Ever wondered what the creators of Death Note did after its conclusion? Tsugumi Ohba and Takeshi Obata switched gears and created Bakuman, a series that depicts the realities of being a mangaka.
While the series wasn’t as popular as its predecessor, it did give audiences a look into the long, arduous process of creating manga and a look into the industry loosely based on their own experience.
Bakuman tells the story of high school students Mashiro Moritaka and Akito Takagi as they set out to become a successful mangaka, taking the pen name Muto Ashirogi. Their journey isn’t an easy one as they face countless roadblocks in the industry and within themselves.
The journey is just as long and arduous as creating a successful manga, but it shows that success can be achieved through hard work and passion.
Mashiro is the illustrator half of the Muto Ashirogi duo. He is an extremely skilled artist and is a perfectionist when it comes to his art. He’s extremely competitive with other mangaka, which always makes him strive for the best. He can be a bit stubborn when it comes to his craft.
Akito is the writer half of the Muto Ashirogi duo. He may not be great at drawing, but he is an excellent writer, but he does struggle writing gag comedy. Like Mashiro, he’s extremely competitive, but he takes the public’s criticisms too harshly, which leads him to take out his frustrations on those closest to him.
However, he’s always ready to defend his friends and punch a few people out if they disrespect them.
Miho aspires to be a voice actress; however, she’s incredibly shy and will only speak loudly if she has to get someone’s attention. She’s determined and will stand up for herself when push comes to shove. She first gained popularity for her appearance and was pressured to do a gravure shoot, but she ultimately refused as she was uncomfortable with it.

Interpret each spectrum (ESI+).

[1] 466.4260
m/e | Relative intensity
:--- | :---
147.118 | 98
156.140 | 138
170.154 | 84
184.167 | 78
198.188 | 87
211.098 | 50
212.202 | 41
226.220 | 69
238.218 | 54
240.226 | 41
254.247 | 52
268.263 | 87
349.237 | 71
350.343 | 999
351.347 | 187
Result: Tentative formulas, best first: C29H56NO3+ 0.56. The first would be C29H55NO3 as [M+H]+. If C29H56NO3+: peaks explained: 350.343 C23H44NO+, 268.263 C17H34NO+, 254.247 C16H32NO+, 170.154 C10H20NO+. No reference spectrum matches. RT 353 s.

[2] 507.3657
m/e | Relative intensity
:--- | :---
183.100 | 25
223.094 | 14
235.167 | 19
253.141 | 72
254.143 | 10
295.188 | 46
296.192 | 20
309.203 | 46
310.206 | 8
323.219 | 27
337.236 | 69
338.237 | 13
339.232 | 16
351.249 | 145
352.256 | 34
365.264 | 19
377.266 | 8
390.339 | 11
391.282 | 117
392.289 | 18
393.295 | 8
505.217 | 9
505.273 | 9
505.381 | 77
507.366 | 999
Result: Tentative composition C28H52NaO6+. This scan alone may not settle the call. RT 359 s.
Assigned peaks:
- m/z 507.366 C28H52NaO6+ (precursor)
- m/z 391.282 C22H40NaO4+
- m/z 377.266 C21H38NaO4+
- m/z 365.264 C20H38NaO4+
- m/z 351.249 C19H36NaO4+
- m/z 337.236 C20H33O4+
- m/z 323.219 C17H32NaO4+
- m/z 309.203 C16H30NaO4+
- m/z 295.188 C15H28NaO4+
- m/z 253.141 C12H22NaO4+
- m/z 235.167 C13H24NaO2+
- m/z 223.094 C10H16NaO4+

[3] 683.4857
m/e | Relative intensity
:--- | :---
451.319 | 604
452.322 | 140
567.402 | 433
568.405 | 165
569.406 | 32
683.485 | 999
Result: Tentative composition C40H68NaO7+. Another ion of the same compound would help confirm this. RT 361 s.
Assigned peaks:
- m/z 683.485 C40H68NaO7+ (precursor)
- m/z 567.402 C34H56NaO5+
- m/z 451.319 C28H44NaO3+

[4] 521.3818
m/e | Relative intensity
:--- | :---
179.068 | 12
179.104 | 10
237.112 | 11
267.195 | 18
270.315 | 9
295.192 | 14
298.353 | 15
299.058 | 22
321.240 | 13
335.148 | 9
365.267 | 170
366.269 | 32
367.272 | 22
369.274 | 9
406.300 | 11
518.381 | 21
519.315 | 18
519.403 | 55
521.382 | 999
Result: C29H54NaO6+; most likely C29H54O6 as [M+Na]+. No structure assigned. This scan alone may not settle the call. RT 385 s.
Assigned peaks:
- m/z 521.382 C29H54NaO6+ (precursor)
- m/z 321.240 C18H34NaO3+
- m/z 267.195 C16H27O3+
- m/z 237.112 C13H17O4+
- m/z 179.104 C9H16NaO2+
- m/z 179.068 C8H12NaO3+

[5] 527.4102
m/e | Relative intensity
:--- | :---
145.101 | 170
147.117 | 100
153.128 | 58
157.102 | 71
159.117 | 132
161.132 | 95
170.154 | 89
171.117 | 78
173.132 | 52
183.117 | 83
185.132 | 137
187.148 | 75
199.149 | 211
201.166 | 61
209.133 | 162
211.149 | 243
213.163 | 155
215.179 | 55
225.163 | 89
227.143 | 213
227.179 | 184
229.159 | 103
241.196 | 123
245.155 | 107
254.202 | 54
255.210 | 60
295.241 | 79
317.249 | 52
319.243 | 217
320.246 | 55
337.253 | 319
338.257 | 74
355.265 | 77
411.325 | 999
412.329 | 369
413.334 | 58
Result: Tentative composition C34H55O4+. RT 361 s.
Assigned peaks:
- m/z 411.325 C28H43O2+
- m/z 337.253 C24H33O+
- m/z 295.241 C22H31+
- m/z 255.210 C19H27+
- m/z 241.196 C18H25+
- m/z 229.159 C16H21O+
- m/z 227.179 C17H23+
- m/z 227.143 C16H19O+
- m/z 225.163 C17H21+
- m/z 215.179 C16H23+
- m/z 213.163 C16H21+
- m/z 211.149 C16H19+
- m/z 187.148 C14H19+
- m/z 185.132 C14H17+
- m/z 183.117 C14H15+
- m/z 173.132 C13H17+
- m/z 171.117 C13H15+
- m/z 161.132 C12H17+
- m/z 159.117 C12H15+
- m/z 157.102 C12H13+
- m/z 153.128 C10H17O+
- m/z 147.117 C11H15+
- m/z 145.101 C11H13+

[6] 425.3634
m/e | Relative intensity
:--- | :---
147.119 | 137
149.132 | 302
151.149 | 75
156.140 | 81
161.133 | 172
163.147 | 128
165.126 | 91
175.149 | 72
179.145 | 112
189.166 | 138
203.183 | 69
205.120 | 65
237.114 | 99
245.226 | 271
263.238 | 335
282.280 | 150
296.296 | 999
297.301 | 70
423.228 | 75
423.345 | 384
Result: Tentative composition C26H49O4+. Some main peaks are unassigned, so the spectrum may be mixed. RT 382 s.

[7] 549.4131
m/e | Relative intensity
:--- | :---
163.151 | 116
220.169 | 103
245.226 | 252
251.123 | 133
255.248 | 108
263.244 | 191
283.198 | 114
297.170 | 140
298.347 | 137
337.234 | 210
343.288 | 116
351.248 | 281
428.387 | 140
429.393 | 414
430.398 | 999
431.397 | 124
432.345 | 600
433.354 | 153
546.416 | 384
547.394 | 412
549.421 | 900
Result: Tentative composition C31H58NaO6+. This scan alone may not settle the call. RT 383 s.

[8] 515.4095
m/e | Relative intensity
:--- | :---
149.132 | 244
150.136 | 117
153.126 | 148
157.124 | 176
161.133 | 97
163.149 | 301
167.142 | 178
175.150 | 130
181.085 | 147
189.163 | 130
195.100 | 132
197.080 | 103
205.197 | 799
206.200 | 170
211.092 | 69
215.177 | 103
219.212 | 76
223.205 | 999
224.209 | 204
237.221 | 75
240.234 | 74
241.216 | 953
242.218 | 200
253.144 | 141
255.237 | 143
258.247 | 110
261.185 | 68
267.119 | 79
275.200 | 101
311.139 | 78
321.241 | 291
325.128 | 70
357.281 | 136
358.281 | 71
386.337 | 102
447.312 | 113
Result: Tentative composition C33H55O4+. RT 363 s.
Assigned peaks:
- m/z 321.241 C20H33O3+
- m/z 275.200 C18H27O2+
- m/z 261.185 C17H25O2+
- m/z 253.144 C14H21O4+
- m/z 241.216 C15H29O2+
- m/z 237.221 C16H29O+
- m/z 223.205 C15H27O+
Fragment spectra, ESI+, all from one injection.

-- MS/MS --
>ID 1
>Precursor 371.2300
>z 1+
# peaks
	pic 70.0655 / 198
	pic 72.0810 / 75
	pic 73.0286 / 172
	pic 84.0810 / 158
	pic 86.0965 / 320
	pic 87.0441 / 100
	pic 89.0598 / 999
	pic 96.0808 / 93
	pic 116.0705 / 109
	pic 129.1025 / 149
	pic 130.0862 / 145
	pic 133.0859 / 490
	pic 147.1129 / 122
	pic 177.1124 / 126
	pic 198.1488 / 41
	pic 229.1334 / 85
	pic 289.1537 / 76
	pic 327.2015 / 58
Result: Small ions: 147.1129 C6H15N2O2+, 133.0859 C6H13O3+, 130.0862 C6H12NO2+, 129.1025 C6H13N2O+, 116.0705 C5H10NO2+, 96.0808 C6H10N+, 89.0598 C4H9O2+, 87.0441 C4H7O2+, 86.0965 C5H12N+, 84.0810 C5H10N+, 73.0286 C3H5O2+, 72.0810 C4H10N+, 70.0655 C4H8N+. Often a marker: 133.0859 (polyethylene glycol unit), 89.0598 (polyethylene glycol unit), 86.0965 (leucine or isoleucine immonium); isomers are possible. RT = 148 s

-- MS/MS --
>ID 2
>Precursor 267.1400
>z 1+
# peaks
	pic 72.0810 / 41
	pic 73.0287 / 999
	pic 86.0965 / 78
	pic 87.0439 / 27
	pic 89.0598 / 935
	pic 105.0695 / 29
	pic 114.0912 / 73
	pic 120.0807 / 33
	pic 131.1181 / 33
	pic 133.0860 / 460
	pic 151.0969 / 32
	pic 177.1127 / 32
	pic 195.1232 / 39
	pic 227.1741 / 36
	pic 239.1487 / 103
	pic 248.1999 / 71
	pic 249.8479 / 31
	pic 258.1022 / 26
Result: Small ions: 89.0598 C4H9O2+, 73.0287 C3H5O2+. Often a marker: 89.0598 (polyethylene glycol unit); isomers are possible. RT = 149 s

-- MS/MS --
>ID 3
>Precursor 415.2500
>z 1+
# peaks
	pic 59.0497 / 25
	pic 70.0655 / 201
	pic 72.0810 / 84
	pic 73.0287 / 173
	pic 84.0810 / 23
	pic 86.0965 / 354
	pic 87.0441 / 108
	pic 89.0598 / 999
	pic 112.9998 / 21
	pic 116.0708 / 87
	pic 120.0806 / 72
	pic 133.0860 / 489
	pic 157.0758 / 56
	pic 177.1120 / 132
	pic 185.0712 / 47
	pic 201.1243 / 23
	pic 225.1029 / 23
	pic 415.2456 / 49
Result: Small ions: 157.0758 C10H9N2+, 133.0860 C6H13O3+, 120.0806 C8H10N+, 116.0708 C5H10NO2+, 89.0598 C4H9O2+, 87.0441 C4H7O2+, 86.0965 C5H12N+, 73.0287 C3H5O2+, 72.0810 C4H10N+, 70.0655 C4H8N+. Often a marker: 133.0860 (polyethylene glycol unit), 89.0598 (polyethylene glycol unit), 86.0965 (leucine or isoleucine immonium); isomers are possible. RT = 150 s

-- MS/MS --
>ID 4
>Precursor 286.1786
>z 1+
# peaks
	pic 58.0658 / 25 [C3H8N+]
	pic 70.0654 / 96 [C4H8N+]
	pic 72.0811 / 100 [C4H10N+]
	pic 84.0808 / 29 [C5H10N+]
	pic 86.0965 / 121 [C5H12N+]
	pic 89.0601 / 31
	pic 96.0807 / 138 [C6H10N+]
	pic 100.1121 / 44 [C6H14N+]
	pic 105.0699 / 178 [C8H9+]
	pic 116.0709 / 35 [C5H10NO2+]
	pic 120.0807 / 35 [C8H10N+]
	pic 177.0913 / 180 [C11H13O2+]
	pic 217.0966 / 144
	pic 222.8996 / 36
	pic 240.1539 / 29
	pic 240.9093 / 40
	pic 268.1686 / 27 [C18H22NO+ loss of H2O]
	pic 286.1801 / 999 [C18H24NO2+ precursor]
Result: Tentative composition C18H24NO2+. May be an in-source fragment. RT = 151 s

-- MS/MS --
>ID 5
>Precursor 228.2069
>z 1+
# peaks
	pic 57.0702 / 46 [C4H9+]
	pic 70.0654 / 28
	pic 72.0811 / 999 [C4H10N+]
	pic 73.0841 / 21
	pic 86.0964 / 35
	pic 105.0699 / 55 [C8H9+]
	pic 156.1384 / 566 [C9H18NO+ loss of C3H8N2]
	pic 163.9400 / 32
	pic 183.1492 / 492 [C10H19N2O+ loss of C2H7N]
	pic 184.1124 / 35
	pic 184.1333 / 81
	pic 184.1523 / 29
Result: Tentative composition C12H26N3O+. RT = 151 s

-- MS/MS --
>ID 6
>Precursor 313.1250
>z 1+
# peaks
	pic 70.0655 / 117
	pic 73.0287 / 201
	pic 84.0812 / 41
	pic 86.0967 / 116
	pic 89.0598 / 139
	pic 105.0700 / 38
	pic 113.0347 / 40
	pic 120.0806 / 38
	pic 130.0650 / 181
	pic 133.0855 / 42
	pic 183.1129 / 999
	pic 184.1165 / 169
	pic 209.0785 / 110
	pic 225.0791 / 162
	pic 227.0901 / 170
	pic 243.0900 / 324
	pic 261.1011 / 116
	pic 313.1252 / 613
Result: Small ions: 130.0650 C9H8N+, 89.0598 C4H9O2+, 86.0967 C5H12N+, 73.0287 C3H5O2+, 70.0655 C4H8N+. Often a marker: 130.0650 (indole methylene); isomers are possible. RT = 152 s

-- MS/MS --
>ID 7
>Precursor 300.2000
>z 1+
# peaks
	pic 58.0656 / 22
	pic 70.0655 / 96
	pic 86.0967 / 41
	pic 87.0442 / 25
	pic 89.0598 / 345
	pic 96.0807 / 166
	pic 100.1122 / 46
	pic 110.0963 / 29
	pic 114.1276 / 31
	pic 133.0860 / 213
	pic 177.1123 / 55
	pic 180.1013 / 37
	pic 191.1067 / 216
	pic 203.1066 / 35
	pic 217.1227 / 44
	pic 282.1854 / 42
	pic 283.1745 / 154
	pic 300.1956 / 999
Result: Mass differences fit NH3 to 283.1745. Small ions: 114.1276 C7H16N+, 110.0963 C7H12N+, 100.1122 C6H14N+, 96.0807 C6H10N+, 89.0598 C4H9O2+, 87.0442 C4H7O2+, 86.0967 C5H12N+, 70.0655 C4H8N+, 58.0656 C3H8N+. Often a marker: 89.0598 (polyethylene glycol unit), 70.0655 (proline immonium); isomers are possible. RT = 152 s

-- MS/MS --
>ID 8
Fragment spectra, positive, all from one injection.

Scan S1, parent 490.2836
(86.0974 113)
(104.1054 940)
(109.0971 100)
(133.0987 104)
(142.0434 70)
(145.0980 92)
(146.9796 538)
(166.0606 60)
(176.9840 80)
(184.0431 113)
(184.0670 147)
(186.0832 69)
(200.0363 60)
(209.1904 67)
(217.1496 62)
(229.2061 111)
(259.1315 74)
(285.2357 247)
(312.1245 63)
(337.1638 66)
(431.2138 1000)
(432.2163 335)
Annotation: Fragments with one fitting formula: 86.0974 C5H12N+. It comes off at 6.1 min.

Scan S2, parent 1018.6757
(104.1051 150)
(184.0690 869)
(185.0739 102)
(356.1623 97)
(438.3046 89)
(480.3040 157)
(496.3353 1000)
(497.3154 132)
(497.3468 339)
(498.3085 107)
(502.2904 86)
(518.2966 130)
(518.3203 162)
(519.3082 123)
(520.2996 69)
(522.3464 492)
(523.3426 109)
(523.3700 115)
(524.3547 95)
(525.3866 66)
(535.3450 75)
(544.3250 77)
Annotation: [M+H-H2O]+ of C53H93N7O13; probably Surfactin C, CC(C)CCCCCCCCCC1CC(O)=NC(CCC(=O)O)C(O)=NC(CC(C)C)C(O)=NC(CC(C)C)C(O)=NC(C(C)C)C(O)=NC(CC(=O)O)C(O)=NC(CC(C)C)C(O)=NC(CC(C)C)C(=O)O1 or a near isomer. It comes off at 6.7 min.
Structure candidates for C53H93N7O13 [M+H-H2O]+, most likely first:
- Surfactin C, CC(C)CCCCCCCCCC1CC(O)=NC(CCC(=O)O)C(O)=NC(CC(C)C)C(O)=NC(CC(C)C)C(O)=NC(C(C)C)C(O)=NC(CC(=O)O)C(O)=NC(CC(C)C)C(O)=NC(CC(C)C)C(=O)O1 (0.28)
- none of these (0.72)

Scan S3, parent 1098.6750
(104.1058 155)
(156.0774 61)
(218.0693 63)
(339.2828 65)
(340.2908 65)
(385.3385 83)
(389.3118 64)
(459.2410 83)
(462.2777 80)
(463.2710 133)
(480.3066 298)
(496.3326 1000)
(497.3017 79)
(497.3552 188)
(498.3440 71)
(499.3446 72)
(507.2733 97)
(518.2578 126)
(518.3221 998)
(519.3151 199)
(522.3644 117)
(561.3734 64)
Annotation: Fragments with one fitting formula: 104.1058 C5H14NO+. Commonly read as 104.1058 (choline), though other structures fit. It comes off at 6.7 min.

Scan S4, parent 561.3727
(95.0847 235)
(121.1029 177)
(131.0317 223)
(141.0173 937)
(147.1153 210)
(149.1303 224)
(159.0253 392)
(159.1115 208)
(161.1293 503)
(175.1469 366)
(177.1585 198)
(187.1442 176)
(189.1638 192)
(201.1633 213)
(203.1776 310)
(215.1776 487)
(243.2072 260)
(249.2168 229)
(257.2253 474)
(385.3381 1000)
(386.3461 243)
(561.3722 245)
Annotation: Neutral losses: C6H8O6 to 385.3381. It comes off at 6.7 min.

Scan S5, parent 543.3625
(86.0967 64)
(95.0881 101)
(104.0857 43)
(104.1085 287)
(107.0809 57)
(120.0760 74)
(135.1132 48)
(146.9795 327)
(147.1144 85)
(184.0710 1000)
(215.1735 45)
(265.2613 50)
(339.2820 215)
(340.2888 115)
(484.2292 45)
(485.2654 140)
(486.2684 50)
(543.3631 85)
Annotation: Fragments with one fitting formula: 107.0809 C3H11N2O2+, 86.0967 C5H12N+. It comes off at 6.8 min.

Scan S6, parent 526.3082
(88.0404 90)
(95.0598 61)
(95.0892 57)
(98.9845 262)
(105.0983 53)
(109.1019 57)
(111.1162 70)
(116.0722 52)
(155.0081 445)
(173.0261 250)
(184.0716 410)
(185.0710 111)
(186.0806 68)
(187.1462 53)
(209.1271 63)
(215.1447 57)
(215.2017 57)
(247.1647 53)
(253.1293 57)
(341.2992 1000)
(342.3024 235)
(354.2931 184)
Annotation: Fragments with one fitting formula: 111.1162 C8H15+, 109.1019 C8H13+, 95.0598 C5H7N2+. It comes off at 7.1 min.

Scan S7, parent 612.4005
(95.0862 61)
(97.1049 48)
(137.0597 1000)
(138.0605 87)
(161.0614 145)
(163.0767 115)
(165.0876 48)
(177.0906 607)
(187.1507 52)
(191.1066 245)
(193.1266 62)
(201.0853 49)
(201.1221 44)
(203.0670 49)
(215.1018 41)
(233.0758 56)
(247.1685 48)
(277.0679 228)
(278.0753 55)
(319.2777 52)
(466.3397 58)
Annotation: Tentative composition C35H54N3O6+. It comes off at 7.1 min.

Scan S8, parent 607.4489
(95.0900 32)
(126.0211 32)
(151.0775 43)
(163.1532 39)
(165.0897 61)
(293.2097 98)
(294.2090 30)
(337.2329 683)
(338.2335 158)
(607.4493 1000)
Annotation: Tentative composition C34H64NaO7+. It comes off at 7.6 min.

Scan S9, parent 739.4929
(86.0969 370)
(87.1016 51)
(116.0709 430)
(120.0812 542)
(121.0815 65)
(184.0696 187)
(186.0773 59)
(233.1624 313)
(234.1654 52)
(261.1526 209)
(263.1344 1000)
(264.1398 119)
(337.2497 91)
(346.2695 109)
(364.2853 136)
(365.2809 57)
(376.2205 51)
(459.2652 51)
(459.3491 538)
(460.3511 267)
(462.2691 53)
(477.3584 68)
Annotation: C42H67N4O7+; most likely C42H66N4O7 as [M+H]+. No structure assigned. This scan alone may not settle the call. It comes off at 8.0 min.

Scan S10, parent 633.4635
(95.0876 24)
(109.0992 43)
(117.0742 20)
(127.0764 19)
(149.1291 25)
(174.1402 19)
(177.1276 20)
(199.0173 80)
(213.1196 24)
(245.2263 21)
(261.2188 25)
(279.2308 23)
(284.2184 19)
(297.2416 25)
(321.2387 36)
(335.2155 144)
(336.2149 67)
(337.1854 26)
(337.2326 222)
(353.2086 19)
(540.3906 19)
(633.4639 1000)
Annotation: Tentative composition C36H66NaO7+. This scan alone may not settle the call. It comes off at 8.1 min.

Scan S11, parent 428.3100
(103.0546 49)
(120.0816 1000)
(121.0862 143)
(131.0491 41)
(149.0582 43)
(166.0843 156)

Kaya is Muto Ashirogi’s assistant. She’s rather self-conscious of her appearance and is horrified by people who compliment her appearance. However, she’s a fun girl who always brightens up the environment when the trio is working on their manga. She has an extensive background in martial arts and will not hesitate to throw a punch when angered.
Eiji is Muto Ashirogi’s main rival. He’s an extremely talented artist and writer, which quickly leads him to high accolades within the industry. He’s dedicated to his craft and respects everyone who writes manga.
Is the Manga Different From the Anime?
No, it really doesn’t make a difference if you read or watch the series. The manga’s 176 chapters are faithfully adapted into 75 episodes. It really boils down to your preference, and both renditions of the series do an excellent job at documenting the harsh reality of a mangaka.
The Harsh Realities of Being a Mangaka
The series was highly praised for talking about the reality of the industry. With a lot of people being inspired by the wave of Shonen Jump series like Naruto, One Piece, and Death Note, there was an influx of people who became aspiring mangaka. This series showed their audience the amount of work that went into creating a successful series, and the struggles that come with trying to stay alive in popularity charts.
Creating a Successful Series